Davidson, a faculty member and former chief diversity officer at the University of Virginia, wrote about the ways this goal can be accomplished in his book "The End of Diversity as We Know It." He writes that the first step in the process is to manage human relationships. This can be a difficult process, but it can be accomplished. He recommends four core relational skills to engage another individual across differences:
- Inquiry. This skill goes beyond asking the basic questions and acquiring information verbally. It extends to asking about the rationales that lead to other people’s conclusions, and exploring assumptions about others’ goals and interests.
- Listening. By conveying a genuine interest, the listener not only gains real knowledge but also lays a foundation for trust and respect that carries over to future interactions.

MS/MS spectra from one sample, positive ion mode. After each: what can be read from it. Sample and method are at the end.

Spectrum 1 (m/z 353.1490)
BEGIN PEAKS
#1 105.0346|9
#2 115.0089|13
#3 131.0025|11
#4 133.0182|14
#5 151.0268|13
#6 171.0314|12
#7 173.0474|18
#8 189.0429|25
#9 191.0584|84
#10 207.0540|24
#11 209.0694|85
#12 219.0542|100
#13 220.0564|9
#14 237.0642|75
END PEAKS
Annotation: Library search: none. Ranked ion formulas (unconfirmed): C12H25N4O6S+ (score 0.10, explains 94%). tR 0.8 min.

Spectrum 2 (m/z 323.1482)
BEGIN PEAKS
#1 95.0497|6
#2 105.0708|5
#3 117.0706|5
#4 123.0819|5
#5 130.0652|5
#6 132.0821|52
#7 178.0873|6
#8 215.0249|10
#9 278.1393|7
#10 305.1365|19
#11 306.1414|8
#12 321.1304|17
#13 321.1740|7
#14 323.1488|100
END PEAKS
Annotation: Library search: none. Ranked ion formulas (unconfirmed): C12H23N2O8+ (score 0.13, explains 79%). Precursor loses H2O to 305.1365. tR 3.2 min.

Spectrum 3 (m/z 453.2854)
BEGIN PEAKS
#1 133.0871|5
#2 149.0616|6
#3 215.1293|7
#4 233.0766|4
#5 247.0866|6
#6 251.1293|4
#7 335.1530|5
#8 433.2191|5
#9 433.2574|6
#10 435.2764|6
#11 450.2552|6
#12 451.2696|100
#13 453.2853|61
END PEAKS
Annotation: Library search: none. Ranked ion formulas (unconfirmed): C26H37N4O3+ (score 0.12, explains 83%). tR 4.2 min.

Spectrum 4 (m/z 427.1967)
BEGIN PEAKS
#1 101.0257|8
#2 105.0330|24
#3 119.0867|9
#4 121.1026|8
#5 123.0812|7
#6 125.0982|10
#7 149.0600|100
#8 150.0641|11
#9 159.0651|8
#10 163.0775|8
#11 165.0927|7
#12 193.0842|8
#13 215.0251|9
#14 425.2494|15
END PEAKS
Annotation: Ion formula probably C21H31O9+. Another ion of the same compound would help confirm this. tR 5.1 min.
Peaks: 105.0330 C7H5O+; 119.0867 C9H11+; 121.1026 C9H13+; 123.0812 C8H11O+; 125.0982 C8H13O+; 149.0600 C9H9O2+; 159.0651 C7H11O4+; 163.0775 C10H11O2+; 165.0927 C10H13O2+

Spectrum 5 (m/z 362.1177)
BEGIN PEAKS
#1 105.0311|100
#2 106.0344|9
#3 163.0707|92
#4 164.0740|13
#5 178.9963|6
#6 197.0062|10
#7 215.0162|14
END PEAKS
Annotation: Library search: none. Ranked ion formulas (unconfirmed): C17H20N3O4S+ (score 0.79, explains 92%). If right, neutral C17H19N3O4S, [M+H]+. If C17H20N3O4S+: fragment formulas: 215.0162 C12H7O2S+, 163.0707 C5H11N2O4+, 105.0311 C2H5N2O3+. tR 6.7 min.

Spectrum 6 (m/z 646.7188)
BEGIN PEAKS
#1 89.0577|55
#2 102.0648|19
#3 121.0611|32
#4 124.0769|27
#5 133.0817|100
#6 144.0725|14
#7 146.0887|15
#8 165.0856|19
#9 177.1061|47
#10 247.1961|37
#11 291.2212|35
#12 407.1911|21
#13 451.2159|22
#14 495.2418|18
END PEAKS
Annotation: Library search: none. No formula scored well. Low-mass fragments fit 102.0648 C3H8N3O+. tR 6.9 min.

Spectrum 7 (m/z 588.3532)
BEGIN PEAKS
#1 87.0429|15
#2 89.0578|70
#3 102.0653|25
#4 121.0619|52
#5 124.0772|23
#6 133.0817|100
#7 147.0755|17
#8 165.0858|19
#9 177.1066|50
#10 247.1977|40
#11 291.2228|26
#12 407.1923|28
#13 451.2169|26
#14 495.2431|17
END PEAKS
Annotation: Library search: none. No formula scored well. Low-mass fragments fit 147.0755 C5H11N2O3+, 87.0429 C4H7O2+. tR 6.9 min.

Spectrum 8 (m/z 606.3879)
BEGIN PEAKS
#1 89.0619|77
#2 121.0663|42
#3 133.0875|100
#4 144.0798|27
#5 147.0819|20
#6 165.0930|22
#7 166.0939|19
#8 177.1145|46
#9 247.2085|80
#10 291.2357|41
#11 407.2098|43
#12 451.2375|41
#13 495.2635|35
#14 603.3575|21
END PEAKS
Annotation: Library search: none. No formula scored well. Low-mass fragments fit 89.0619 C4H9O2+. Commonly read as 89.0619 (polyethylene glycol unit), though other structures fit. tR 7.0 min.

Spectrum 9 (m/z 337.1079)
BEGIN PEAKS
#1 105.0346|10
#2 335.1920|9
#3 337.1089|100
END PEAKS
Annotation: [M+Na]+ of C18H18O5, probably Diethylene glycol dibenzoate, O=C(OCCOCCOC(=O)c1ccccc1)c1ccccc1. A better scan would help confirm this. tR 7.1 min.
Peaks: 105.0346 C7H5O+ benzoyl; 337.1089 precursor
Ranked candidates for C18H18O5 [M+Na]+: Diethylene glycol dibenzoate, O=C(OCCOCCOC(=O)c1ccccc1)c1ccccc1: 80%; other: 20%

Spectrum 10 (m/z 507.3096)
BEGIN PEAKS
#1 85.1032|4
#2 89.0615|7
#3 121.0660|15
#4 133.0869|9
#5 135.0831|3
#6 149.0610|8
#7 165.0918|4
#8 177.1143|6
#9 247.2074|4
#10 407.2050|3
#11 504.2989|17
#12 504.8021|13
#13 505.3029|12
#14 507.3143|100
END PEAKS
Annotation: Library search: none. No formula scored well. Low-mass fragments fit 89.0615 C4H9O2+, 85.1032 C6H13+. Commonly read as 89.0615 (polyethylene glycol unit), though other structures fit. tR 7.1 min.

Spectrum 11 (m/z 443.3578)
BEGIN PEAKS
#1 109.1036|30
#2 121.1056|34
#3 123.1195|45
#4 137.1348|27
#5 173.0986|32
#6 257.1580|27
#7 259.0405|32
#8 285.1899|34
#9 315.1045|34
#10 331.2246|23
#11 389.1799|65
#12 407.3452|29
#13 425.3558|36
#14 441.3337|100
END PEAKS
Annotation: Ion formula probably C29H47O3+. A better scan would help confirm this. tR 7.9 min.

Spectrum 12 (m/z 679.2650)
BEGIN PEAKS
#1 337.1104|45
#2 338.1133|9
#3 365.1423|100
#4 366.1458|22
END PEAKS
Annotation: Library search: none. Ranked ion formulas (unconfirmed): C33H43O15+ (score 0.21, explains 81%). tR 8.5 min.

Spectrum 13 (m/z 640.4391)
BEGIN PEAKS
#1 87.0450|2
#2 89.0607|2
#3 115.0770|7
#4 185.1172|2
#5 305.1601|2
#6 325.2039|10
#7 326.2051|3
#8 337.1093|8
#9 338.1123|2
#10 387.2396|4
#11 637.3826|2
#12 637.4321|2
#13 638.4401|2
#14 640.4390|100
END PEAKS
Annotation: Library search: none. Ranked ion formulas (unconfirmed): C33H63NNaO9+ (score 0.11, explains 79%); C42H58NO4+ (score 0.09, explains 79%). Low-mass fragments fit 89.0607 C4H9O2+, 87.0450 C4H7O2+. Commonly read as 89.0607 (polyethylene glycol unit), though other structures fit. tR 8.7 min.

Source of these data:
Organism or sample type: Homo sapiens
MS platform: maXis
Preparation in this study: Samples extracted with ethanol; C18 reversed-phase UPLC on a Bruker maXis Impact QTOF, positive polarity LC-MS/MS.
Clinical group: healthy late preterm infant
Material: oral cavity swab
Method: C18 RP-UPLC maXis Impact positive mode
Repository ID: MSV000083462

- Self-disclosure. The most powerful way to do this is through personal narratives about difference. Self-disclosure is a dynamic process that involves sharing of information.
- Managing feedback. This means both giving and receiving feedback. Access to accurate feedback about professional and personal behavior is essential for fostering high performance at work and maintaining vibrancy and authenticity in a relationship. It is important to understand, however, that lack of comfort involving differences can make it difficult to exchange feedback.